Satan's Slave (1976)

Norman J. Warren's first horror film, an effectively eerie satanic horror, starring Michael Gough. ABUK R2 boxset release.

The Film

Horror films revolving around cult and demonic worship were big in the 1970s. The notions of cult ceremonies had been a feature of a lot of horror films, dating back to the silent movie days with the neo-documentary Häxan (1922) on the legends of witchcraft and devil worship across the ages. Universal's The Black Cat (1934) brought Satanic worship to mainstream cinema and with the return of the gothic horror films in the late 1950s came Mario Bava's Black Sunday (1960) and Hammer's Kiss of the Vampire (1963). The genre really kicked off in 1968 with Hammer Film's effective The Devil Rides Out (1968), based on a book by very popular horror writer Dennis Wheatley, and Tigon Film's Witchfinder General (1968) starring Vincent Price as the titular Witch Hunter who sought out alleged devil worshippers. The films quickly became popular with the incredibly graphic semi-follow-up Mark of the Devil (1970) being filmed in Germany and spawning a variety of unofficial sequels. Tigon quickly followed up their sucess with the more moderate Curse of the Crimson Altar (1968) and Blood on Satan's Claw (1971) while Hammer mixed the notion of vampires and devil cults again in Twins of Evil (1972) with Peter Cushing as a 'witchfinder'. Acclaimed British horror The Wicker Man (1973) brought the idea of cult worship into the modern day, while The Exorcist (1973) brought the notion of demonic possession into mainstream cinema and spawned dozens of imitators. 1976 saw more devil worship with big budget British productions, The Omen (1976) and Hammer's final horror film, To the Devil a Daughter (1976), it also saw a variety of low budget exploitation films on similar themes - including Paul Naschy in Spanish film, Inquisición (1976), Peter Cushing in Greek production, Land of the Minatour (1976) and Michael Gough in the all-British production Satan's Slave (1976):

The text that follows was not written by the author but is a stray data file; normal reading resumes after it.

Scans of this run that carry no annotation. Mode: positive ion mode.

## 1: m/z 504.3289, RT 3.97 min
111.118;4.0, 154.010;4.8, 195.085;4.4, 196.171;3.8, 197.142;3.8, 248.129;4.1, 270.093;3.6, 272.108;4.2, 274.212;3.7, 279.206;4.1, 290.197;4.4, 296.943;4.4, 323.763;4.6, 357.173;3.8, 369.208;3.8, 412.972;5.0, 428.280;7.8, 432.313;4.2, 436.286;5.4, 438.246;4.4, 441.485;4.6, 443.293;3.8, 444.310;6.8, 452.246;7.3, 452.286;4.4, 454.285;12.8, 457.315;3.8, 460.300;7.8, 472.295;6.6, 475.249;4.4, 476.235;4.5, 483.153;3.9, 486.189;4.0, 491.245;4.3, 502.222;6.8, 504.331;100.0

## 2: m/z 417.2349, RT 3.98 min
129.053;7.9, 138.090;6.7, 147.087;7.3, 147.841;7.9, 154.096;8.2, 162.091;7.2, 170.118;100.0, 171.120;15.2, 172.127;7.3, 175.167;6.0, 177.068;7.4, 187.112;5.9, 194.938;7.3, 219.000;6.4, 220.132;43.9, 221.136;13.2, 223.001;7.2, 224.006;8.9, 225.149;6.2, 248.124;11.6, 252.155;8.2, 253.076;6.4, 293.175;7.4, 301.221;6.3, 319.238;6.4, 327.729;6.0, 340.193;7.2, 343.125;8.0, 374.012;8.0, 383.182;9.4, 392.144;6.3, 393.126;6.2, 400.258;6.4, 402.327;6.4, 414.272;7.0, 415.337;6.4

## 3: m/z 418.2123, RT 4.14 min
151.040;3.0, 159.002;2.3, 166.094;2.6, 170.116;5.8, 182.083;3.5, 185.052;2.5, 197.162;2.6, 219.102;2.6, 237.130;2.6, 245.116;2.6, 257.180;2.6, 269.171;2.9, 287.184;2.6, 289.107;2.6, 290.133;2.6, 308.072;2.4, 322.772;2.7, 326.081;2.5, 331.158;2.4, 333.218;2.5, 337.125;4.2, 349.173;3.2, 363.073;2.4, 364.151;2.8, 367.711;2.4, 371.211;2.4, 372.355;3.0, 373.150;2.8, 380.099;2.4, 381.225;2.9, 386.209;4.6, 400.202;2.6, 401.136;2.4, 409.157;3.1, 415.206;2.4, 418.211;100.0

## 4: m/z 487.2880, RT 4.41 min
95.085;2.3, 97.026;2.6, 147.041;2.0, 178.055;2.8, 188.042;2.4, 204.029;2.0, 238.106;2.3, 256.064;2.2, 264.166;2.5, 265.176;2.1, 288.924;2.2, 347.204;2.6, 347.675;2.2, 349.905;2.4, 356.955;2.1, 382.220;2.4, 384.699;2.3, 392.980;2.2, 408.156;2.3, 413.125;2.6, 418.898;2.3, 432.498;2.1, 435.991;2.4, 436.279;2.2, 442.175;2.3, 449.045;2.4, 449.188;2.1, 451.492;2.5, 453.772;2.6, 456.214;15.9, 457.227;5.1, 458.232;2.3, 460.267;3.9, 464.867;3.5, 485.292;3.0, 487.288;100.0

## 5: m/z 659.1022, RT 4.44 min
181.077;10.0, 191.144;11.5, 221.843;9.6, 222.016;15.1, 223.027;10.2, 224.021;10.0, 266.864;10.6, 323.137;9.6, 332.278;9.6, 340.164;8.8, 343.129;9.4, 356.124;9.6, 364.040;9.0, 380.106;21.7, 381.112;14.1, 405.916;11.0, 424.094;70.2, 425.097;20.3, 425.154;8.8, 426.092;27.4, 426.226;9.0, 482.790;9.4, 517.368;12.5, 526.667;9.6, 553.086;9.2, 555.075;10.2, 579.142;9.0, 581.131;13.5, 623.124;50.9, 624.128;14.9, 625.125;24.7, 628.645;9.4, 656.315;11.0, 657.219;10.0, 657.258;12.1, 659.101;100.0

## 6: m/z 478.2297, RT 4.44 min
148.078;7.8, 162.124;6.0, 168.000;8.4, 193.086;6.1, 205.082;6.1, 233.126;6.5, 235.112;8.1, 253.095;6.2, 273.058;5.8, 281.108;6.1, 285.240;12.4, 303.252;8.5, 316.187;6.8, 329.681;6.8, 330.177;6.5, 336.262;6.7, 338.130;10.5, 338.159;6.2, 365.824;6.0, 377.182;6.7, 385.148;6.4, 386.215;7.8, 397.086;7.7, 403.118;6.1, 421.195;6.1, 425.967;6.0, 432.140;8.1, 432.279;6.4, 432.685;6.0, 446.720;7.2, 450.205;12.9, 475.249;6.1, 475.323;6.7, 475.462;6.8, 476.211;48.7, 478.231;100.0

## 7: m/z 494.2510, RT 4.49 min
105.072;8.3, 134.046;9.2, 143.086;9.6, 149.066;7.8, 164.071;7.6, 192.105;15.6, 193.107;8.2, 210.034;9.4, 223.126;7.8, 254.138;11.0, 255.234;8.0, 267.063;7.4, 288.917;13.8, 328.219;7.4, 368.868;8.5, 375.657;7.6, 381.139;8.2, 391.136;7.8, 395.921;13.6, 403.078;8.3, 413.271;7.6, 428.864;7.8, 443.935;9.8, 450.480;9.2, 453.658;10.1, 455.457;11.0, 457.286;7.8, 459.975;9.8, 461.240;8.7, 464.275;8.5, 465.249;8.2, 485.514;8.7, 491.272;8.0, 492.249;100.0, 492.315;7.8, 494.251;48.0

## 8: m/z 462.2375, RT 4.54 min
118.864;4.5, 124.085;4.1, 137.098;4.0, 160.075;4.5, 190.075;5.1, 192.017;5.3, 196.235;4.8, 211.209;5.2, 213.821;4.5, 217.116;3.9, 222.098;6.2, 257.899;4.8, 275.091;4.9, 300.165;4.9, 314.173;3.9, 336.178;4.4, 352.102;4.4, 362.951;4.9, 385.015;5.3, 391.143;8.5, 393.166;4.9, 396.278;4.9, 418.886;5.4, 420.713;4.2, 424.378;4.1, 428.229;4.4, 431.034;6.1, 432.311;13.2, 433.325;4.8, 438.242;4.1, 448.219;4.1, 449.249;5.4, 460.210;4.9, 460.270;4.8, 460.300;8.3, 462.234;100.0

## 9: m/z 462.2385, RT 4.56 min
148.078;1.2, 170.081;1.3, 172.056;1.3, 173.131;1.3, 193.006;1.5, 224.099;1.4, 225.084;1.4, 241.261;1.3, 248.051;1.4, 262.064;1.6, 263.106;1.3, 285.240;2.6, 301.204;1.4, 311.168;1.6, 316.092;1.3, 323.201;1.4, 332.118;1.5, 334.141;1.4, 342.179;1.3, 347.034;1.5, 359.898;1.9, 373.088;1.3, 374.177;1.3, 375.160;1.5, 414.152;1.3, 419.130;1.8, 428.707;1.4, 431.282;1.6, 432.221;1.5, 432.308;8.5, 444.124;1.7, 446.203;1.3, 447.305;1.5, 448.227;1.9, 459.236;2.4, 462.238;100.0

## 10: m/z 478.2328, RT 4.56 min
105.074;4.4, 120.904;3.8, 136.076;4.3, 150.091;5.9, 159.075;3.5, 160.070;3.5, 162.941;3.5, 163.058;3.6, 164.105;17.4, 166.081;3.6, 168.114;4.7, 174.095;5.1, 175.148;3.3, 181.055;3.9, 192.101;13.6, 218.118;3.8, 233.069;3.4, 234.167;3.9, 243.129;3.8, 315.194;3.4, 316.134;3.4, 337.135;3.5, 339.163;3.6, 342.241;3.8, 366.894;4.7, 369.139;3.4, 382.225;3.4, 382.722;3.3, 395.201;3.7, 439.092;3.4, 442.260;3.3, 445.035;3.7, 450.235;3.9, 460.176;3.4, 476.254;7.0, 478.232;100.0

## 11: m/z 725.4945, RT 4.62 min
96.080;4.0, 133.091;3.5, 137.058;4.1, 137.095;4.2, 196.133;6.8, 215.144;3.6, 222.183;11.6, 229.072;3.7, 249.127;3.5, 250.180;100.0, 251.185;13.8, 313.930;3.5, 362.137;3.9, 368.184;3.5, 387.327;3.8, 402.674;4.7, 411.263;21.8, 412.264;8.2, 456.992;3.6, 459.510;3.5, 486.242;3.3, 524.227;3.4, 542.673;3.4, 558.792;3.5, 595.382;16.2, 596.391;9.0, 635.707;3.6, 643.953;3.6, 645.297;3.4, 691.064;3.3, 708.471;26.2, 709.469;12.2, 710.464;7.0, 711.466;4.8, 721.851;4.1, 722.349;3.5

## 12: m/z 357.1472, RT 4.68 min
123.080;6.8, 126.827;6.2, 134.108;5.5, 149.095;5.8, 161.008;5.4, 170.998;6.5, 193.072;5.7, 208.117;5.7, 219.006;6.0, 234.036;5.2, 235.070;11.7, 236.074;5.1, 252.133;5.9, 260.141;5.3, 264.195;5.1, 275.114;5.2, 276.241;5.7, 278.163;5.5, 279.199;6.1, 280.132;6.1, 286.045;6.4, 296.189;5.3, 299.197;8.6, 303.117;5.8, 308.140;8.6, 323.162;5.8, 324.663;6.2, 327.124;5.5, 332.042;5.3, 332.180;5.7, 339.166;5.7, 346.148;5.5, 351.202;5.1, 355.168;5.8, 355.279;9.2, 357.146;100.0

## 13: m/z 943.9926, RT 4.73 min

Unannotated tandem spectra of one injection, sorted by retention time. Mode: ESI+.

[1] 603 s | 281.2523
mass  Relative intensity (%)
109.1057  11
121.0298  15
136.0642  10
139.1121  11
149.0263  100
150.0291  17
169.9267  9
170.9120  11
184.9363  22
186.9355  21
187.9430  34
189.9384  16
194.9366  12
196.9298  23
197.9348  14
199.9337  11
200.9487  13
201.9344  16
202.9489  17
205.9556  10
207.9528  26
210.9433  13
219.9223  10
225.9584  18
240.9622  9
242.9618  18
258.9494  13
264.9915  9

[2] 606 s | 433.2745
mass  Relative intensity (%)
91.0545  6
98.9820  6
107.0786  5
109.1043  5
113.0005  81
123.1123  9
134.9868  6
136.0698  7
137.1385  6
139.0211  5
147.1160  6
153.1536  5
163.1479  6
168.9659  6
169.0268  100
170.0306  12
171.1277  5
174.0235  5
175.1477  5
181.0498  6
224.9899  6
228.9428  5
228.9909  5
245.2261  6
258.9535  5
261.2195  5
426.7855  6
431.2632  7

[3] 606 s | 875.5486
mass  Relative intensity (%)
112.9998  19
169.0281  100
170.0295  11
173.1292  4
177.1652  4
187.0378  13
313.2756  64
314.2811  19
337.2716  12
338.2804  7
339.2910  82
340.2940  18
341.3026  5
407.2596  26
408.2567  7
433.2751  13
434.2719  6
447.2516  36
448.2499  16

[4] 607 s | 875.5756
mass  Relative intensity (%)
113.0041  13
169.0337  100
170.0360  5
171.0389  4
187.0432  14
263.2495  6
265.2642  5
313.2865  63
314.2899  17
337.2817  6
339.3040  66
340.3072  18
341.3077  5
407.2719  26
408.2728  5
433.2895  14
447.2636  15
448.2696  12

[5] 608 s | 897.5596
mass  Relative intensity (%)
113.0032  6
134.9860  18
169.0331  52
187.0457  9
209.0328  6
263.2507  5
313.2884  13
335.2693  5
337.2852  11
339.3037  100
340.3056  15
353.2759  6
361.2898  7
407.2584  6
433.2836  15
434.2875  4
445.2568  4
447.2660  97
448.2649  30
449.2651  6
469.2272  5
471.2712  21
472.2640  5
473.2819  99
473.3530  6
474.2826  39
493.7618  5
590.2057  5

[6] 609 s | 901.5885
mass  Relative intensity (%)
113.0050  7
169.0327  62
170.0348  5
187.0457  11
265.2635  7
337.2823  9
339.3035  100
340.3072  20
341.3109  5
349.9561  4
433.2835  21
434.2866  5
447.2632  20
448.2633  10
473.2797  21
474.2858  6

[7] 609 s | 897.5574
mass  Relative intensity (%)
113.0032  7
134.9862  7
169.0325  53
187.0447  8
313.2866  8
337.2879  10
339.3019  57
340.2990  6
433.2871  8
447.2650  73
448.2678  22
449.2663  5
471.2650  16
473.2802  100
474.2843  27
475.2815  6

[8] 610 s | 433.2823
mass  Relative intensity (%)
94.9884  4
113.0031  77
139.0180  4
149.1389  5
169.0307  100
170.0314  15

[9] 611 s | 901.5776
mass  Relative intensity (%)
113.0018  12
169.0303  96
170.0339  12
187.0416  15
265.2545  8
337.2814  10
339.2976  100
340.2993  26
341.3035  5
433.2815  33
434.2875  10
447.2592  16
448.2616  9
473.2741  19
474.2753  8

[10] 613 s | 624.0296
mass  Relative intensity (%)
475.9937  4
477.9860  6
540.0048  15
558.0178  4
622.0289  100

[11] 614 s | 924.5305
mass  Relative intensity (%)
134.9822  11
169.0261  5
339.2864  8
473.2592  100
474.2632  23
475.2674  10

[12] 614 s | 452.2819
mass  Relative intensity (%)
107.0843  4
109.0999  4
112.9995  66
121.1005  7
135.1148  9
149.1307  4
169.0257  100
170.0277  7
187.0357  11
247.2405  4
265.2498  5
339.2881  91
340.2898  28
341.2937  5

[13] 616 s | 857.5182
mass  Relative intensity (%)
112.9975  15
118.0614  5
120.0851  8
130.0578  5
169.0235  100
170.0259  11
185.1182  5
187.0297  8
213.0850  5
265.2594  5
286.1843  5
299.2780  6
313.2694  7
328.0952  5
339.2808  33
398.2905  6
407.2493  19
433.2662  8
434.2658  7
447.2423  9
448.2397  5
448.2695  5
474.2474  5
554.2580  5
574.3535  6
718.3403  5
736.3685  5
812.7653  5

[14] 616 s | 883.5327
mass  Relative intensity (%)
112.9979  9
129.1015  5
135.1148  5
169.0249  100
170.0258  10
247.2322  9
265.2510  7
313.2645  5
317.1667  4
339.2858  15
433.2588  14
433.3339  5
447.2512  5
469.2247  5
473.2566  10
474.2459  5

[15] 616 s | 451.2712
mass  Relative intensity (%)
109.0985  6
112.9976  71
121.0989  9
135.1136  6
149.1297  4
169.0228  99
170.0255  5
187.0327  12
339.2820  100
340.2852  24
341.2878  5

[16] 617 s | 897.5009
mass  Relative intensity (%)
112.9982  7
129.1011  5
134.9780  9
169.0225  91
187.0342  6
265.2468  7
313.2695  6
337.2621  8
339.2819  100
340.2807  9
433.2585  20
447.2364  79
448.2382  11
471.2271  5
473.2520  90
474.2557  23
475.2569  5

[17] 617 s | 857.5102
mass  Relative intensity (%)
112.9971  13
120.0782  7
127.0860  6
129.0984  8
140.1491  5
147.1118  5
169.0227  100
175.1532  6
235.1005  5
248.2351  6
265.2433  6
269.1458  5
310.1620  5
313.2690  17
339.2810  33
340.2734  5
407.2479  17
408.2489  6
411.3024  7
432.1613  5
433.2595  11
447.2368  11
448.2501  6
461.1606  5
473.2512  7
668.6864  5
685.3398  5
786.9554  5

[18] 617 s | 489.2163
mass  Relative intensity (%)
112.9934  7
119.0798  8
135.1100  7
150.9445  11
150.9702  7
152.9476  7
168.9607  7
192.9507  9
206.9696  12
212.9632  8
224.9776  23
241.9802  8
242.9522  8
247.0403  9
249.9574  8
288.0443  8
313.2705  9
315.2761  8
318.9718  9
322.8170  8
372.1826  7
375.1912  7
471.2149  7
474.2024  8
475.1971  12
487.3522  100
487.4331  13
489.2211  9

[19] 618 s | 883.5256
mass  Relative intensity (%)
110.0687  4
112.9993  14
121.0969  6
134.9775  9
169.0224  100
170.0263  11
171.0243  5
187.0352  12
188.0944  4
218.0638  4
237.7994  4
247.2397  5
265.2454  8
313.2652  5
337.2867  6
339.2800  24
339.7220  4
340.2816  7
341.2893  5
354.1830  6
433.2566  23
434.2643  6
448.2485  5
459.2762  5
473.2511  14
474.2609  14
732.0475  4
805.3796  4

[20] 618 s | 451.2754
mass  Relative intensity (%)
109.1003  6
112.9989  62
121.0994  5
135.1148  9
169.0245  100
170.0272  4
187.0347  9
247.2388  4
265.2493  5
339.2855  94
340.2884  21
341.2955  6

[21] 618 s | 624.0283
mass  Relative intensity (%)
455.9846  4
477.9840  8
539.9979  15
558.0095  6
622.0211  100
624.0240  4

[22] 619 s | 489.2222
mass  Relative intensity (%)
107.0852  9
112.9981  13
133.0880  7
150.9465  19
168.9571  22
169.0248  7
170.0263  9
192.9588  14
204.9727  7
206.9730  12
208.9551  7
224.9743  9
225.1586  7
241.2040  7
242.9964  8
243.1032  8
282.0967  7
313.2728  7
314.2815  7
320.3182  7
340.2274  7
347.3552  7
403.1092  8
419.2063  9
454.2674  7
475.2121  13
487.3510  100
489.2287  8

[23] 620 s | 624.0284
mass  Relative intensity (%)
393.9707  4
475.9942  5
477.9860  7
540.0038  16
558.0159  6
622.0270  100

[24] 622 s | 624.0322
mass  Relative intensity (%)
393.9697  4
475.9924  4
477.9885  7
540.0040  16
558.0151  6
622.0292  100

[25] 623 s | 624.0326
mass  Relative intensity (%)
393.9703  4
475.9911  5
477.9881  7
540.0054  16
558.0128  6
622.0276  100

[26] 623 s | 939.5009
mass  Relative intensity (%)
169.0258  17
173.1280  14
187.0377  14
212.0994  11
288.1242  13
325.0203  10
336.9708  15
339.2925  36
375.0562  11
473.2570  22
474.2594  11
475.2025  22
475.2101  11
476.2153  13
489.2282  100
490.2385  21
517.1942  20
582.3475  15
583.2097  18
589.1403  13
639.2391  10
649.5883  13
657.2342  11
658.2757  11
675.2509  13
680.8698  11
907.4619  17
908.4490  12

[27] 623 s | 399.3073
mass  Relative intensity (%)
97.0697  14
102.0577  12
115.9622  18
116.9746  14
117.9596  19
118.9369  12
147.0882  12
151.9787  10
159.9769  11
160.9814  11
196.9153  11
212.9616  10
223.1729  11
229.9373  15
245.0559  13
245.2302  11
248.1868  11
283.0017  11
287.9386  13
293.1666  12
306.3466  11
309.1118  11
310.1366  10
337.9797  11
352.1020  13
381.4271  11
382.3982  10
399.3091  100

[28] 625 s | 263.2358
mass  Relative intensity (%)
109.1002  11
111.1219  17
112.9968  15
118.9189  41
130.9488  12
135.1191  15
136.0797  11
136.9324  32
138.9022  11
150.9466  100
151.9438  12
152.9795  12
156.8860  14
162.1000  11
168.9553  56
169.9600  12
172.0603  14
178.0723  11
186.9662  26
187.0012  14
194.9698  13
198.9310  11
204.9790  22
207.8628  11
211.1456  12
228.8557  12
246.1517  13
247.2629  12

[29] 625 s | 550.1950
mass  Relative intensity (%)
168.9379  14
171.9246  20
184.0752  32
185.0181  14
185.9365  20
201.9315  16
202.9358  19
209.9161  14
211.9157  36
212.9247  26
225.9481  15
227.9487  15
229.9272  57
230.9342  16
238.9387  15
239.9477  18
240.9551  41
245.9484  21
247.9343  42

After opening with scenes of a Black Mass, we meet Catherine Yorke and her parents preparing to drive into the countryside to visit her long lost Uncle. As they arrive, her father crashes the car into a tree and as Catherine runs for help, the car explodes, apparently killing both of her parents. Suffering from shock, Catherine is cared for by Uncle Alexander (Michael Gough) and his son Stephen (Martin Potter), but soon Catherine starts to suffer from premonitions, and there are hints that something sinister is going on.